One Of My Worst Moments As A Speaker

Written by Brad Phillips @MrMediaTraining on September 25, 2013 – 6:02 AM

As a presentation trainer, audiences expect me to be a darn good public speaker.

So I’m guessing that one audience had high hopes for me a couple of years ago when I was invited to speak at an industry conference.

Everything was going well until an audience member challenged one of my points. Instead of taking my own good advice by answering his question and moving on, I began to debate him. The moment I did, I lost control of my own presentation. And in so doing, I elevated the audience member to the role of co-speaker.


My presentation was an advanced media training lecture, so I brought up one of the most challenging questions media spokespersons face: the “guarantee” question. I maintained that it’s okay to answer a “guarantee” question by using the word guarantee, but to guarantee only the process, not a result. Here’s an example:

Question: “More than $125,000 of the donations you received last year were used for expensive dinners and first-class travel, not for the programs you promised to apply them to. Can you guarantee your donors that not even a dime of their money will ever be misused again?”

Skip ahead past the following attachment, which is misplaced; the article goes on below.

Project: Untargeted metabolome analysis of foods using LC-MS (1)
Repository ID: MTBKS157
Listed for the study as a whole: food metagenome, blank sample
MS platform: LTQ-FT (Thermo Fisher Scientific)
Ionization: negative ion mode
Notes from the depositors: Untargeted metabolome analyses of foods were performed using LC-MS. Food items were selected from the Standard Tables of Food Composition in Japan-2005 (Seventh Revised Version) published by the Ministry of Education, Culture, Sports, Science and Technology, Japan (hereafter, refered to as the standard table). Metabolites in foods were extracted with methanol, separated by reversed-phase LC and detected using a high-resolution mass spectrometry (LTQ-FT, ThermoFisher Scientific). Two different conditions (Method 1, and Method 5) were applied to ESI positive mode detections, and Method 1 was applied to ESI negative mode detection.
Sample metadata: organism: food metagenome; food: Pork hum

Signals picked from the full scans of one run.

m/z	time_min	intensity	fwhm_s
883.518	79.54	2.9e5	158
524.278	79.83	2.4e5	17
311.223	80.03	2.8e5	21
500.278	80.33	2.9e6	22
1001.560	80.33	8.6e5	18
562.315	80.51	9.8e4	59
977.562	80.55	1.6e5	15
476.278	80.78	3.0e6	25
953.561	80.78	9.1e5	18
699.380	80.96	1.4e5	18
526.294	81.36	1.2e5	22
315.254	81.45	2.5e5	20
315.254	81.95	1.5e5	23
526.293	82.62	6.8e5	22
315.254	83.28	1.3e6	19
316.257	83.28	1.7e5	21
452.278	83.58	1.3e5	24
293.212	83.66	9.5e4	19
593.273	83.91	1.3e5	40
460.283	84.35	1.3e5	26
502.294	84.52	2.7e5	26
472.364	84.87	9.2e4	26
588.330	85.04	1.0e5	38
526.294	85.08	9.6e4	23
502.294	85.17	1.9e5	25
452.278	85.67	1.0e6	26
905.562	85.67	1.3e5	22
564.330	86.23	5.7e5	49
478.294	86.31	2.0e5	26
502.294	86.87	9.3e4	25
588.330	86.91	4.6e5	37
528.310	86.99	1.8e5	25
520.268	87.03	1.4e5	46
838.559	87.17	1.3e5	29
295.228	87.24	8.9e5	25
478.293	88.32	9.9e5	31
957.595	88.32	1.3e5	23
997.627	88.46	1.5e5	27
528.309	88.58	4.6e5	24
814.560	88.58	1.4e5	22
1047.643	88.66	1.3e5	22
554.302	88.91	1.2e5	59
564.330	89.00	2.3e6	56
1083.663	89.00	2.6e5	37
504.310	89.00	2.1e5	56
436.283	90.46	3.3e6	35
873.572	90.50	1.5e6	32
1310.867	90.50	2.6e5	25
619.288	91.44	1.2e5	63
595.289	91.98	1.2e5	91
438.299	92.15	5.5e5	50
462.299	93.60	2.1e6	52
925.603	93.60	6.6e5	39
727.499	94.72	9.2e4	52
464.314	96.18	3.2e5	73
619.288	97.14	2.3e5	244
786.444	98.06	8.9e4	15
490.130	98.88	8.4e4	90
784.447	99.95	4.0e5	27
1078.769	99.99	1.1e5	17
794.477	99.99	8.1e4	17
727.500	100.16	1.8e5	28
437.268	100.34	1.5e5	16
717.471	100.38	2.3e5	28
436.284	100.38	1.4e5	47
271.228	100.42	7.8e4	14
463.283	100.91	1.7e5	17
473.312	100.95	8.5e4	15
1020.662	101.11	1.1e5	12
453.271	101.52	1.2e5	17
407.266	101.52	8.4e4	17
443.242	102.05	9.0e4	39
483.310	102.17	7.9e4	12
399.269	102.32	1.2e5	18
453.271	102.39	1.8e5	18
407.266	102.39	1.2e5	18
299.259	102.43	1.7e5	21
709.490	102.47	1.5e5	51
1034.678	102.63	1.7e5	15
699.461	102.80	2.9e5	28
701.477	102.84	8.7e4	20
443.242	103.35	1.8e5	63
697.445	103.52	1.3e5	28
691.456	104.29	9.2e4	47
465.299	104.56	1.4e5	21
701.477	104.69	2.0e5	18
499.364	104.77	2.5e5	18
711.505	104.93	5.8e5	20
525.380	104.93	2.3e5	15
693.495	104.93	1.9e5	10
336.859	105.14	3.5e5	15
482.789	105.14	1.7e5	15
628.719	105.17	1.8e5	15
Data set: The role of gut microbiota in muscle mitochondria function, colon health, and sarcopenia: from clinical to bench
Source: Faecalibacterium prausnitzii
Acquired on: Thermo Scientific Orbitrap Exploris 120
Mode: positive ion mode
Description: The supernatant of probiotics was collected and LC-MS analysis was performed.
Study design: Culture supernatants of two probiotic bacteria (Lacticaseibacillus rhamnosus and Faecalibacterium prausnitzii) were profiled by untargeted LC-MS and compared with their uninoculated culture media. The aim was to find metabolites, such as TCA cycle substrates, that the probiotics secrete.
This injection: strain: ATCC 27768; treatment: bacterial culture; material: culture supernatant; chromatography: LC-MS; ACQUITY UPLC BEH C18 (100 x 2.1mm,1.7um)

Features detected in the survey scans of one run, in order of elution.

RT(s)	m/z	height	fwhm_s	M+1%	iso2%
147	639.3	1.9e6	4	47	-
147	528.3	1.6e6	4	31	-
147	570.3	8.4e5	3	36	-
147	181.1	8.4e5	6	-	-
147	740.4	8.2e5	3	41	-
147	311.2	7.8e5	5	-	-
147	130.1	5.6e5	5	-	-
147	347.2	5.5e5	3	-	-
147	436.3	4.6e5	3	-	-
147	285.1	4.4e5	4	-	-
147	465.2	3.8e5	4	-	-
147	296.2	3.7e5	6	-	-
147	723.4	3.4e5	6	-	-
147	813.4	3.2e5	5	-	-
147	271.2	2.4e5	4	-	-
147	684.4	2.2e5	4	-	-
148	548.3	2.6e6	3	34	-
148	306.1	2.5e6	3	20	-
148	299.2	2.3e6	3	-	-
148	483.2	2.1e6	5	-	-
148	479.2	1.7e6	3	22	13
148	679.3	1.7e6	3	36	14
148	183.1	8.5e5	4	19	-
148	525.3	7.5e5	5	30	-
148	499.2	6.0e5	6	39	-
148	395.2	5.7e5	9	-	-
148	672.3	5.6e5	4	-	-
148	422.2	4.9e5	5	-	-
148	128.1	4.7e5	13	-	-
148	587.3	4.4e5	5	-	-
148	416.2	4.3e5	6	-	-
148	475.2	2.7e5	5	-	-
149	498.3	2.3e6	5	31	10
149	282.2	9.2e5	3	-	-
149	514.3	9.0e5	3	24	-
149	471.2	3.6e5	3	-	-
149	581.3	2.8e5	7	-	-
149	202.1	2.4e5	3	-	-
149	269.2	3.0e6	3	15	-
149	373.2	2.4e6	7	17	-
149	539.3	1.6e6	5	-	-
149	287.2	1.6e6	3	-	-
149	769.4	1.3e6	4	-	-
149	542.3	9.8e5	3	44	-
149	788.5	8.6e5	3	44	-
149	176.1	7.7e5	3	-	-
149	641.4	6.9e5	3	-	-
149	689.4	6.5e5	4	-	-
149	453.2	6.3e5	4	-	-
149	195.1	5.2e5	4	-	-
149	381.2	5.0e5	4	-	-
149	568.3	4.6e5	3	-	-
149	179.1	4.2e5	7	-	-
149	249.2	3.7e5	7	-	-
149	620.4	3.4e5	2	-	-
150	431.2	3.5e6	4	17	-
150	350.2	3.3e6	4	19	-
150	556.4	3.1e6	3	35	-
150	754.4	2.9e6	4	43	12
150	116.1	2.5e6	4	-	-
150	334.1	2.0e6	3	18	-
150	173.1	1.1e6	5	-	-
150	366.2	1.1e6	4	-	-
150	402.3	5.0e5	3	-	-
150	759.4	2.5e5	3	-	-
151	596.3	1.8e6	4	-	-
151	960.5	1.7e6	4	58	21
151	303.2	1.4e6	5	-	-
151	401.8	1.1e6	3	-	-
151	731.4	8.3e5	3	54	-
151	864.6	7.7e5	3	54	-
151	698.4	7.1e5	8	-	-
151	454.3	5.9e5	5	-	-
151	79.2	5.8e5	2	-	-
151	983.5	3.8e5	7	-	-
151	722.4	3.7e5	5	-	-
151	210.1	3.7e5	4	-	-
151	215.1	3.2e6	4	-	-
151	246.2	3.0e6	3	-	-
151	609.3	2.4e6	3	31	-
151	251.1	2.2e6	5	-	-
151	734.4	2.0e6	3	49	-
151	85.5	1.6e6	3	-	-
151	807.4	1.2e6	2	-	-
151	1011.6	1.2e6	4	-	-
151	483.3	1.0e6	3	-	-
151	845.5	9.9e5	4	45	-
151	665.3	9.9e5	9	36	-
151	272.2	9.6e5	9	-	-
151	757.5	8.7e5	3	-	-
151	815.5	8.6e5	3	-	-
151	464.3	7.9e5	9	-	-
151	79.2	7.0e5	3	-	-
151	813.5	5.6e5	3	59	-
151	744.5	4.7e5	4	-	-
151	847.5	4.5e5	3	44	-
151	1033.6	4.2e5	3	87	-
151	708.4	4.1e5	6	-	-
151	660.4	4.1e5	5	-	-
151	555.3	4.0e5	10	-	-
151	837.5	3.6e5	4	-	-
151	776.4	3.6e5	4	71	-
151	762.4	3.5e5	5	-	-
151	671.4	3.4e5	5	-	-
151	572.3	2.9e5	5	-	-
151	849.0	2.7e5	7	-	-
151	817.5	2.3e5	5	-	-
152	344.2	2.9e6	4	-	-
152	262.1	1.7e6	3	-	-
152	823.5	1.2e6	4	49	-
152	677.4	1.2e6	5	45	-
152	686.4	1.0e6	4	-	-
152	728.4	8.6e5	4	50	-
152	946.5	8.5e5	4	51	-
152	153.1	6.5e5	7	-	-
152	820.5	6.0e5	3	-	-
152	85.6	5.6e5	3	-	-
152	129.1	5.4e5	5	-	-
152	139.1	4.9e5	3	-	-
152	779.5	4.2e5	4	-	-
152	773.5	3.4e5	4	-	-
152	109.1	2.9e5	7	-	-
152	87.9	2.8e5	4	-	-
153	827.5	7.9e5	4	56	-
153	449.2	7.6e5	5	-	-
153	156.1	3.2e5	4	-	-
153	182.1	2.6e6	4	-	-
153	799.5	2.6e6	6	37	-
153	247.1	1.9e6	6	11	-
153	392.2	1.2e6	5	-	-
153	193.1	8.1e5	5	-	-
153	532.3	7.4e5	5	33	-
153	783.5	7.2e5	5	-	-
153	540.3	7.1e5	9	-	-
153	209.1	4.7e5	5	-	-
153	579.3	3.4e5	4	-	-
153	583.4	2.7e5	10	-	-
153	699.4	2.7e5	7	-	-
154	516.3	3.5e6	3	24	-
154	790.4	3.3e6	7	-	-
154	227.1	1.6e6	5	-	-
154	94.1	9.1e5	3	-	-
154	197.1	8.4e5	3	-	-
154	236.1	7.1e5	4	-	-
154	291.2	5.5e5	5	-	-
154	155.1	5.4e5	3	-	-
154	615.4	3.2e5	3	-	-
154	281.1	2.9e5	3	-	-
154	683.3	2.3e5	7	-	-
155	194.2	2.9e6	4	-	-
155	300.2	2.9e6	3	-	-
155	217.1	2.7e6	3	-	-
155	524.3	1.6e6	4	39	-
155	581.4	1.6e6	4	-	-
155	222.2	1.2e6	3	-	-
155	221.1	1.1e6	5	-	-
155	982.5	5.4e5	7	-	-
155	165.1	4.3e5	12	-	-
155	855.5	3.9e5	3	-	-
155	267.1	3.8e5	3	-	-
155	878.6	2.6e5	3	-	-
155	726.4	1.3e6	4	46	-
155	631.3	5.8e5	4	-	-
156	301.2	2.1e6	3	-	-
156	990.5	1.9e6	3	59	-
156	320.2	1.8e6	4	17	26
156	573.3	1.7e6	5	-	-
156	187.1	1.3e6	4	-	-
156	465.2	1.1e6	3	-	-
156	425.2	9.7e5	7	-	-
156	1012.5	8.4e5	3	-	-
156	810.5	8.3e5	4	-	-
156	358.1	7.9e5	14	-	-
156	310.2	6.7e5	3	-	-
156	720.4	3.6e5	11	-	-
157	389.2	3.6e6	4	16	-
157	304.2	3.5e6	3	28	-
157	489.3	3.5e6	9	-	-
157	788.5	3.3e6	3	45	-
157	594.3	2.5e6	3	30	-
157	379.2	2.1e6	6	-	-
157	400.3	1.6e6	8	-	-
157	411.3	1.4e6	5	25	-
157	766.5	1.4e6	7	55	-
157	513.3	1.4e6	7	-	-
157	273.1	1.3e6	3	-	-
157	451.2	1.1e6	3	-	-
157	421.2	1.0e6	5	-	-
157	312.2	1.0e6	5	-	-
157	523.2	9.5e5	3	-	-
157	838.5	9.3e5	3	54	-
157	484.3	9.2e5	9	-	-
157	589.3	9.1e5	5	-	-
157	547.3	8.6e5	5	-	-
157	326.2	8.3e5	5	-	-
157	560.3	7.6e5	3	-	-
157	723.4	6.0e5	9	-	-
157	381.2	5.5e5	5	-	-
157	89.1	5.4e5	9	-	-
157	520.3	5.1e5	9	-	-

Answer: “Here’s what I can guarantee: We will put into place every available safeguard to prevent this from ever happening again. For example, we’re hiring an expert in fraud prevention to oversee our accounting department, and we are investing in the most sophisticated fraud-detection software on the market. Our donors expect their money to be used wisely, and so do I.”

The audience member disagreed with that advice, insisting that the word “guarantee” was unnecessary and could set the spokesperson up for trouble (indeed, that may be true in some cases, but certainly not in all cases).

After I explained my position, I asked if I had answered his question sufficiently. He said he still disagreed. And that’s where I made my mistake, by continuing the conversation and turning it into an extended, minutes-long debate. As I made my case to that one audience member, I could feel the rest of the audience beginning to squirm. I had lost control.